The London exhibition described by the organizer as a story of "cosmopolitanism and the value of diplomacy" is currently sold out.
It is not the only exhibition of Russian culture to remain popular amid the international conflict in Eastern Europe.
"Russia has been making abundant art contributions to the world, especially its classic art legacies and also more popular art forms such as film," Fan Qingqiong, an art critic based in Chengdu, told the Global Times.
Meanwhile, a recently ended exhibition of the Morozov Collection, which includes over 200 masterpieces from major Russian masters such as Malevich, Repin and Korovin, was a blockbuster event at the Louis Vuitton Foundation in Paris that attracted over 1.2 million visitors. On Monday, the center updated the visitor number to 1.25million to media.
The majority of these works were borrowed from institutions such as the State Hermitage Museum in St. Petersburg and the Pushkin State Museum of Fine Arts in Moscow. Following the show's closure, France has held to its promise to safely return these valuable works of Russian art despite broad international sanctions against Russia by the Western world.
Some art insiders have pointed to France's move amid the wide Western "anti-Russia" political climate as evidence that it is a generally held belief that cultural exchanges should not be held "hostage" by politics.
"As a field shared by all of humanity, culture and art play an important role in strengthening communication and promoting understanding and dialogue. If they are also involved in sanctions without restraint, it will not only be detrimental to the solution of current problems, but also exacerbate cultural rifts outside of politics and the economy," Huo Zhengxin, a law professor at the China University of Political Science and Law, told the Global Times on Monday.
Similar to the examples in Europe, Yuri Possokhov, the Ukraine-born international ballet dancer trained in Russia is enjoying great success in Australia with the ballet Anna Karenina, which is set to finish its run at the end of April. The music for the ballet was composed by Russia's Ilya Demutsky, one of the most sought-after composers in the world. The show has been given a great review by TimeOut Sydney, which called it "a stunning example of global artistic collaboration."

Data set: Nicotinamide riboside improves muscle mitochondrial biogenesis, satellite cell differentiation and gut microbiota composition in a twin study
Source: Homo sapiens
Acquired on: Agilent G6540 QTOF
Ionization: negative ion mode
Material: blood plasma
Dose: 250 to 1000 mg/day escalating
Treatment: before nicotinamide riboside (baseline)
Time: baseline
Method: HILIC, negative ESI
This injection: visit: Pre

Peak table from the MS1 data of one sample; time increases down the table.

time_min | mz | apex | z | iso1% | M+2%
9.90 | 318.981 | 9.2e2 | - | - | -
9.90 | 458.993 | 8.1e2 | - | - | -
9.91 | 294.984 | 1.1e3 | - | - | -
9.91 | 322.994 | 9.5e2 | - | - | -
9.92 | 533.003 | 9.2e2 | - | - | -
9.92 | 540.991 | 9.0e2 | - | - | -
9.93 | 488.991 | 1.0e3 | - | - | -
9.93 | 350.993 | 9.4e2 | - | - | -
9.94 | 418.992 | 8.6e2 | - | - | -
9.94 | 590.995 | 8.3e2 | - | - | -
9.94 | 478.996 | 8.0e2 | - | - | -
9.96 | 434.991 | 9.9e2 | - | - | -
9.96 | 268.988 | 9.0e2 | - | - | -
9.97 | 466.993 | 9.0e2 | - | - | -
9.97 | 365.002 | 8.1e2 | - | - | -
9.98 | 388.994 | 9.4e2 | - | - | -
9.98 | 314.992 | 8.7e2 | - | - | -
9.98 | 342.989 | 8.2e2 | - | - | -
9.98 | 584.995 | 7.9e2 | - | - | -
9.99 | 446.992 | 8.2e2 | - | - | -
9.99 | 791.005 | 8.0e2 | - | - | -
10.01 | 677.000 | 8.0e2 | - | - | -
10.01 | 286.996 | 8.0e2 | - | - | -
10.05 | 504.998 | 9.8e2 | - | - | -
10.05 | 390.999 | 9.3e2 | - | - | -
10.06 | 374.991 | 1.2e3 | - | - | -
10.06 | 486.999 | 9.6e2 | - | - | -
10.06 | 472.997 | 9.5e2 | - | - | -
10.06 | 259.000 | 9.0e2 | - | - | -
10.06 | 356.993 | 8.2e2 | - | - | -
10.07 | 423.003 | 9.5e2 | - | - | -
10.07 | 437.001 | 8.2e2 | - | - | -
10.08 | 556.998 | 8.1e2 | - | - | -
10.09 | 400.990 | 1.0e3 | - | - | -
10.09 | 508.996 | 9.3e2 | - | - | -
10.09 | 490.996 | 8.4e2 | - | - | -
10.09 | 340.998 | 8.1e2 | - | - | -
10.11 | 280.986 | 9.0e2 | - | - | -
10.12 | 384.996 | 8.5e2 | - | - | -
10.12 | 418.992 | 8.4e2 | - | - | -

The call for continued cultural exchanges has gone out not only in the Western world, but also in Asian countries such as China and South Korea.
Besides the Kandinsky, Malevich and the Russian Avant-Garde: Revolutionary Art in Seoul, another new art exhibition of over 100 works of Russian 20th century artists was launched in Beijing on April 2. "Art is a universal language that can break the ice when it comes to differences and prejudices better than any political pressure," He Guiyan, an art critic, told the Global Times.
"The exhibition in China doesn't mean any political support, but it is the maintenance of cultural communication, which China always encourages," Zhang Yiwu, a cultural expert in Beijing, told the Global Times.
Yet the sanctions against Russia have caused challenges for these art exchanges, such as the return of Russian works to their home country.
Finnish customs stated on Wednesday that they had stopped Russian artworks originally on loan to museums in Italy and Japan from returning to Russia due to European Union sanctions.
Fortunately, according to Reuters on Friday, Finland decided to return the valuable works of art to Russia.
Georgy Egorov of the Russian Embassy in China, told the Global Times, "Currently Russian museums are waiting for the return of its masterpieces from Europe."
According to experts, any sanctions imposed on artworks by countries not directly involved in the Russia-Ukraine crisis are not only inappropriate, but also have no legal basis.
Huo noted that unilateral sanctions are a gray area in international law as current international treaties do not have clear provisions on whether not refusing to return cultural relics and artworks due to sanctions is in line with international regulations.
He pointed out that sanctions are not an effective means to solve problems. Instead, they will accelerate the spillover of the crisis and bring about new and complex problems.
Zhang Hongbo, director-general of the China Written Works Copyright Society, told the Global Times on Monday, "In the West, intellectual property is one of the most basic human rights. Sanctions damage the reasonable benefits of exhibitors and rights holders."
This news comes from: globaltimes